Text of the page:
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AI Beats Sonographers in Assessing Heart Health from Echocardiogram Images

By MedImaging International staff writers
Posted on 10 Apr 2023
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Image: AI can better assess and diagnose cardiac function than a sonographer after reading echocardiograms (Photo courtesy of Freepik)
Image: AI can better assess and diagnose cardiac function than a sonographer after reading echocardiograms (Photo courtesy of Freepik)

The first symptoms of heart trouble can often be severe illness or even death. While doctors and scientists have persistently improved models and techniques for predicting heart disease risk, artificial intelligence (AI) has emerged as a powerful ally. The debate over whether AI or a sonographer is better at evaluating and diagnosing cardiac function after analyzing an echocardiogram has remained unresolved. Now, a new study has demonstrated that AI is superior to sonographers in assessing and diagnosing cardiac function through echocardiograms.

The first-of-its-kind, blinded, randomized clinical trial of AI in cardiology was led by investigators at Cedars-Sinai (Los Angeles, CA, USA) who are optimistic that the technology will prove advantageous when implemented throughout the Cedars-Sinai clinical system and health systems nationwide. In 2020, the team developed one of the first AI technologies for evaluating cardiac function, specifically focusing on left ventricular ejection fraction, a crucial measurement used in cardiac function diagnosis. Expanding on these findings, the new study examined the accuracy of AI in assessing 3,495 transthoracic echocardiograms by comparing initial evaluations made by AI or a sonographer (an ultrasound technician).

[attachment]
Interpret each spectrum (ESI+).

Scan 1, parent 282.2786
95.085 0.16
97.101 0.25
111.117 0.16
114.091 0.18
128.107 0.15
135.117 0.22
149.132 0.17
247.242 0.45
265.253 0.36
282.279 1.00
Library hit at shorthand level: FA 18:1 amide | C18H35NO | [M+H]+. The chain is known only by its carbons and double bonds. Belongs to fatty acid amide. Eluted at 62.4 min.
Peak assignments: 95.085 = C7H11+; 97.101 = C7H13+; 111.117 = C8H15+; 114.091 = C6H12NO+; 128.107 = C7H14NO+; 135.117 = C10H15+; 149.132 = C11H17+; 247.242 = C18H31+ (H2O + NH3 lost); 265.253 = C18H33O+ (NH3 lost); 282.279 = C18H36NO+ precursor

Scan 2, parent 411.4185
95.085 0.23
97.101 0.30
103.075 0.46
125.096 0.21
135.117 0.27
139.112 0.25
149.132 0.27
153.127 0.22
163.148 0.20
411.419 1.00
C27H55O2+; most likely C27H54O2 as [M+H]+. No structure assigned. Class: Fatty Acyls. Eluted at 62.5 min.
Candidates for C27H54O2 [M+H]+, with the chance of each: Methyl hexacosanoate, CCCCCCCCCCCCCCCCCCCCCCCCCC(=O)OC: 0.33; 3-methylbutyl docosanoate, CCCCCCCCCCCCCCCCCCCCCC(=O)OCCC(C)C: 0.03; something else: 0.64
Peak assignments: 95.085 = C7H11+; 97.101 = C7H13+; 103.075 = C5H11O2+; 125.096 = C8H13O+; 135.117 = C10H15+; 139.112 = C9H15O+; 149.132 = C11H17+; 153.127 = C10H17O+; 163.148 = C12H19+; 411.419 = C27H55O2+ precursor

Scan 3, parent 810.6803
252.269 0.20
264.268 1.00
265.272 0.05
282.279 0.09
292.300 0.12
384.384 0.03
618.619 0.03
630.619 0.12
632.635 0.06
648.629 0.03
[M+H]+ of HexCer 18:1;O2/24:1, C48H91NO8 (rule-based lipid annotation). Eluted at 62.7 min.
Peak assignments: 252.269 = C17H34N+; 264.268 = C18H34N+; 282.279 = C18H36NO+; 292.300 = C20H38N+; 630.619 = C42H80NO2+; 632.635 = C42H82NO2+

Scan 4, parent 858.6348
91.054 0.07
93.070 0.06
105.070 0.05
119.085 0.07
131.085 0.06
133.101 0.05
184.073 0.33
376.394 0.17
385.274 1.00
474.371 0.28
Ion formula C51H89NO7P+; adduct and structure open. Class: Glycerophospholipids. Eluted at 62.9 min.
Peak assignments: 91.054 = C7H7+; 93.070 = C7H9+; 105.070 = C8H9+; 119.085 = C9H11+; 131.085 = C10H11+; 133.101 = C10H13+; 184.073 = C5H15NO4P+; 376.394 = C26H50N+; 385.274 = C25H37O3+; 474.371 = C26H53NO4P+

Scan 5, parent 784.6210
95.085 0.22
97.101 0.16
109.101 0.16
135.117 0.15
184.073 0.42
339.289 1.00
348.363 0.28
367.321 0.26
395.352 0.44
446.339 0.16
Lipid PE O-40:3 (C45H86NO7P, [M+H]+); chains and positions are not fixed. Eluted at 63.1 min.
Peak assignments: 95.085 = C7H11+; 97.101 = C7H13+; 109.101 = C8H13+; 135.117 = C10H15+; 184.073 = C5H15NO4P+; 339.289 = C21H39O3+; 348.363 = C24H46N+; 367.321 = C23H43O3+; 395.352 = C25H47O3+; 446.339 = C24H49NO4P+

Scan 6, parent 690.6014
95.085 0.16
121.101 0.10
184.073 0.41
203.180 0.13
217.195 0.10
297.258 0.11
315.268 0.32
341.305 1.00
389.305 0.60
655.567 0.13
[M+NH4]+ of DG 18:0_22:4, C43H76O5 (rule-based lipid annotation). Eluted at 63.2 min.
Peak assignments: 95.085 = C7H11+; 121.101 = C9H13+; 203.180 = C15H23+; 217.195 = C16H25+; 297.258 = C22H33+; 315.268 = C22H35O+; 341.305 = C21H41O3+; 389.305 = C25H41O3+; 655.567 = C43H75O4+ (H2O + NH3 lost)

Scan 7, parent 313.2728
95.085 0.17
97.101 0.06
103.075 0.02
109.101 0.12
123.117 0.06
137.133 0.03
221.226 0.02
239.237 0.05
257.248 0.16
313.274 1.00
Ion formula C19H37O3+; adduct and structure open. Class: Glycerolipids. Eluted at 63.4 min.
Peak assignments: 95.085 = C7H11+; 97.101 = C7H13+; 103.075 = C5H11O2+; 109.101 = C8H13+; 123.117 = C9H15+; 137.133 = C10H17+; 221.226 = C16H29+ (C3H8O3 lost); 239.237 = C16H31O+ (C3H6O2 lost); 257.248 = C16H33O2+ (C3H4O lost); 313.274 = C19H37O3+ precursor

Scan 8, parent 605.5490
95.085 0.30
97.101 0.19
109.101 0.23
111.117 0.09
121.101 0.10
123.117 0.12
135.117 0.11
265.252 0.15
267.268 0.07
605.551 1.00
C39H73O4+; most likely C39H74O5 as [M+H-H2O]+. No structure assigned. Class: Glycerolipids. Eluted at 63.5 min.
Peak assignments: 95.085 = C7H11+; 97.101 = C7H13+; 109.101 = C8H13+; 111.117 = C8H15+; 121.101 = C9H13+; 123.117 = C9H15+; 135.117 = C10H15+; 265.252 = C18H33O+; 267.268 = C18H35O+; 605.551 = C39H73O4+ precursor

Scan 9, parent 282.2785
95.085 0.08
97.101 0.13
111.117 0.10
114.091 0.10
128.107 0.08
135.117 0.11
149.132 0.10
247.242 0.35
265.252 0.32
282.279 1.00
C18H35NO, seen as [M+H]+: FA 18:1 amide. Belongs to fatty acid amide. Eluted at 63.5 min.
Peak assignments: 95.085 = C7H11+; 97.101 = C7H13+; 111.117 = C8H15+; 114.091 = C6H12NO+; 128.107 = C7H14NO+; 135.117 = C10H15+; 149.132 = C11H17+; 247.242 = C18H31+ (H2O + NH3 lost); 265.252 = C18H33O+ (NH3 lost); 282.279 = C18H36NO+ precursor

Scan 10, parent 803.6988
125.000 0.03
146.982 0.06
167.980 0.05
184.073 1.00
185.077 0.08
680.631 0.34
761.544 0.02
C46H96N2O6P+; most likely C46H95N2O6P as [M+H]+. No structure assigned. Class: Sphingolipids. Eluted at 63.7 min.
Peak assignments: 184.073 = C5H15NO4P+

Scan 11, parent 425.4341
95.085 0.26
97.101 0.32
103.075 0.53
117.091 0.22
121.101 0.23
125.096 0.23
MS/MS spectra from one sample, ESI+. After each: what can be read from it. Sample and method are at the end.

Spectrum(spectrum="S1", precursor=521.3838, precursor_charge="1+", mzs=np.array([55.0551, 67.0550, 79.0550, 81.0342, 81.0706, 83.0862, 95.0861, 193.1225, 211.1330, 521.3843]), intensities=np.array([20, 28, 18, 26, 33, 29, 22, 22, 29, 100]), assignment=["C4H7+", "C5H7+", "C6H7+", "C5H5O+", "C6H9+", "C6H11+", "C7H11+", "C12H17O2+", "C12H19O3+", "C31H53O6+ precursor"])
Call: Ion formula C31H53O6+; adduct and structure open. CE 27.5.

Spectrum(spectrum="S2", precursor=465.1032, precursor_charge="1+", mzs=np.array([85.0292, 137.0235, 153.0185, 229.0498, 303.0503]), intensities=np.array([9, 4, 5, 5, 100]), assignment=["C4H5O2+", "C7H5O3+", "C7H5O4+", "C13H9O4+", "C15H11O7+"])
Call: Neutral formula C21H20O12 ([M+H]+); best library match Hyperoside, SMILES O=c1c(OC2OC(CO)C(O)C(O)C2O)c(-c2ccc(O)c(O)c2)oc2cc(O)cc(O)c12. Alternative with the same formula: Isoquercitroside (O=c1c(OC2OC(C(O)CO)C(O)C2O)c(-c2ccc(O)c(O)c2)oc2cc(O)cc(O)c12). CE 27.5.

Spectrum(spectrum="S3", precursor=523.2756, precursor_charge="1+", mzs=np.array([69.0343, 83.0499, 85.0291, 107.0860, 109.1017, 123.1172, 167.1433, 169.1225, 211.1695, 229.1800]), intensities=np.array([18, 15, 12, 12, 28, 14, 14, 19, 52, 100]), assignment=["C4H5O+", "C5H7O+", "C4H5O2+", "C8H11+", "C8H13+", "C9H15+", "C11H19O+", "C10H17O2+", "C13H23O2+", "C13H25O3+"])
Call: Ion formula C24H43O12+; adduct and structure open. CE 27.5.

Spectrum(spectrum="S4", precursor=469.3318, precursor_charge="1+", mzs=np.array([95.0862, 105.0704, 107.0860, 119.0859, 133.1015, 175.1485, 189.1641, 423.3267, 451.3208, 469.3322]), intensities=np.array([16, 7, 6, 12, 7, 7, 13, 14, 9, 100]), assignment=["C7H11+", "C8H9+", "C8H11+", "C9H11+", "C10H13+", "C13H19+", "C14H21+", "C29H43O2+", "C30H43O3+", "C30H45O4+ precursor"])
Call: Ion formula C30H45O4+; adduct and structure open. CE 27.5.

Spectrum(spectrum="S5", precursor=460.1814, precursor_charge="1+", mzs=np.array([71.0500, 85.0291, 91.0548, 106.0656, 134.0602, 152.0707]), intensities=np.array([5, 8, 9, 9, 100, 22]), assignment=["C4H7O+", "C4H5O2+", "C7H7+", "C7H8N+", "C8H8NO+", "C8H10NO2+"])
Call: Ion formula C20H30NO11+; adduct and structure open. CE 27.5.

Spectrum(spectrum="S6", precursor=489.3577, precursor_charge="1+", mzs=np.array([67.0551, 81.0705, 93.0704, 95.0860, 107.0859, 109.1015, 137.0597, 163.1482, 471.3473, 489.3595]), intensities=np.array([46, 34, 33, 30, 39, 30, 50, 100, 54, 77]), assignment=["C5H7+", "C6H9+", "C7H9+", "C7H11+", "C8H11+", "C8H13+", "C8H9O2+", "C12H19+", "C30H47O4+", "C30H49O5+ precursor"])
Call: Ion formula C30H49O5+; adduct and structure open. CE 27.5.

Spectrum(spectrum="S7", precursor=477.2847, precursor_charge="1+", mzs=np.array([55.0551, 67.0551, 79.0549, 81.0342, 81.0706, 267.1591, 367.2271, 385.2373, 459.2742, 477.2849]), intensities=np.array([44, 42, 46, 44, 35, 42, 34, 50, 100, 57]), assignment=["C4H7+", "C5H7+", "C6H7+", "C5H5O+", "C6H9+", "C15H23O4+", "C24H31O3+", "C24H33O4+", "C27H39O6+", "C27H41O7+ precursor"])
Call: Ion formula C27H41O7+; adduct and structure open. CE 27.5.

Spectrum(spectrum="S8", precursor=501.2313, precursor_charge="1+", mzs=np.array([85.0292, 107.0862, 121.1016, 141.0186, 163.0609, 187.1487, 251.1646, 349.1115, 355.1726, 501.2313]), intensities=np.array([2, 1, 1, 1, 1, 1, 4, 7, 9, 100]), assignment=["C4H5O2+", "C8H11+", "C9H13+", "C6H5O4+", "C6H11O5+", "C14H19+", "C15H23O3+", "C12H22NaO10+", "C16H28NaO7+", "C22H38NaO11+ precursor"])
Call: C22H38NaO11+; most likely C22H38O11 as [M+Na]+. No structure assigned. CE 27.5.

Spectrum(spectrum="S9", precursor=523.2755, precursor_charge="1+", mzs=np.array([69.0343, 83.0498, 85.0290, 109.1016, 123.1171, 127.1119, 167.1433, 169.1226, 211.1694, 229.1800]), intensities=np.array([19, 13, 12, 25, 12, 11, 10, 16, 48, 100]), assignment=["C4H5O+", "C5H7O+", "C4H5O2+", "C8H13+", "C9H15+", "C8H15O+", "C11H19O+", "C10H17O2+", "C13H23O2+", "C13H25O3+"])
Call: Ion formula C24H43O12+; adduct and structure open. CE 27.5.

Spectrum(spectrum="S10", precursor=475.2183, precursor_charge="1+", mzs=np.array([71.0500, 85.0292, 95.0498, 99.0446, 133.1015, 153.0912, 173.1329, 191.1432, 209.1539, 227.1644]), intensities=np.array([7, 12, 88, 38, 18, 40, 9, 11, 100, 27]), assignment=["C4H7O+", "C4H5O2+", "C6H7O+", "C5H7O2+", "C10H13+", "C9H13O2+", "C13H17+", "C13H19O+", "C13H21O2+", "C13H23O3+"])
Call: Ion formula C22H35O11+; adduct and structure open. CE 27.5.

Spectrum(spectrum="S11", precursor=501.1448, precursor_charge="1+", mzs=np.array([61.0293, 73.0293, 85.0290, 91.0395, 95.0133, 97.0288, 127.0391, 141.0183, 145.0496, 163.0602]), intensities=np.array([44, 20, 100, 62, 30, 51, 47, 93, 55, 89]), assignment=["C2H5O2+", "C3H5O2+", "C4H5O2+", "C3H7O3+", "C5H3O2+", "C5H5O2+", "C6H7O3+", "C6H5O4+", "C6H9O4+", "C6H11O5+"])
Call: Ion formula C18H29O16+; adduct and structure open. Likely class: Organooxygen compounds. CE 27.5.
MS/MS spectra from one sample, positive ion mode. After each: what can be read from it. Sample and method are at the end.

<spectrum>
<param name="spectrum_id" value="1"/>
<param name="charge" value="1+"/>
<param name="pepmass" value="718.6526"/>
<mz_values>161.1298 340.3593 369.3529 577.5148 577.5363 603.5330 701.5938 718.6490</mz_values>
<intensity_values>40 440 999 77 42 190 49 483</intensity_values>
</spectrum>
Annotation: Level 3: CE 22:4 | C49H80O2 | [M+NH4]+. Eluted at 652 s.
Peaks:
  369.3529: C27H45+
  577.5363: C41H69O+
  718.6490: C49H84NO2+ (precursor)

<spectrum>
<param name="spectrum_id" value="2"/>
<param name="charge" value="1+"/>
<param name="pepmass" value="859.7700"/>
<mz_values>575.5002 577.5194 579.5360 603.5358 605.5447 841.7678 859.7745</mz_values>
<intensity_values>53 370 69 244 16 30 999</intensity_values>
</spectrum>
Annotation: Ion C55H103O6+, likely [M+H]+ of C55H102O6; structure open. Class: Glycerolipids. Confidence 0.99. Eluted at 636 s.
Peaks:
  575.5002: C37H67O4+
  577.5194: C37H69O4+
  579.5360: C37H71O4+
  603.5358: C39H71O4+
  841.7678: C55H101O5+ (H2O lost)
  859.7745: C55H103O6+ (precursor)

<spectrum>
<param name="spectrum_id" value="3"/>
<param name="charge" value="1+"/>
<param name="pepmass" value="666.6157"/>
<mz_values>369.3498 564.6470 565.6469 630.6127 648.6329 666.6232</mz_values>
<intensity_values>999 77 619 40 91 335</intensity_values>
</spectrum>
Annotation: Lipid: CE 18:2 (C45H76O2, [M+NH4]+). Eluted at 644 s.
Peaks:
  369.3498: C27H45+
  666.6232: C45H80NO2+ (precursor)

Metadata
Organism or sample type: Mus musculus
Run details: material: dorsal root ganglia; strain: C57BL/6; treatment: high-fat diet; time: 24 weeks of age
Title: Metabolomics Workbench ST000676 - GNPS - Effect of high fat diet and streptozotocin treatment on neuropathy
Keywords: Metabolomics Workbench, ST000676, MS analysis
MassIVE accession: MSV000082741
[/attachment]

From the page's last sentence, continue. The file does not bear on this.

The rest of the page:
The study found that cardiologists more often agreed with AI's initial assessments, making corrections to only 16.8% of AI-generated evaluations compared to 27.2% of those made by sonographers. The study also found that physicians could not distinguish between assessments made by AI and those made by sonographers. Furthermore, AI assistance saved time for both cardiologists and sonographers. The researchers hope that AI support can help clinicians save time and reduce the more monotonous aspects of the cardiac imaging workflow. However, they maintain that the cardiologist should remain the ultimate expert in evaluating AI model output.

“The results have immediate implications for patients undergoing cardiac function imaging as well as broader implications for the field of cardiac imaging,” said cardiologist David Ouyang, MD, principal investigator of the clinical trial and senior author of the study. “This trial offers rigorous evidence that utilizing AI in this novel way can improve the quality and effectiveness of echocardiogram imaging for many patients.”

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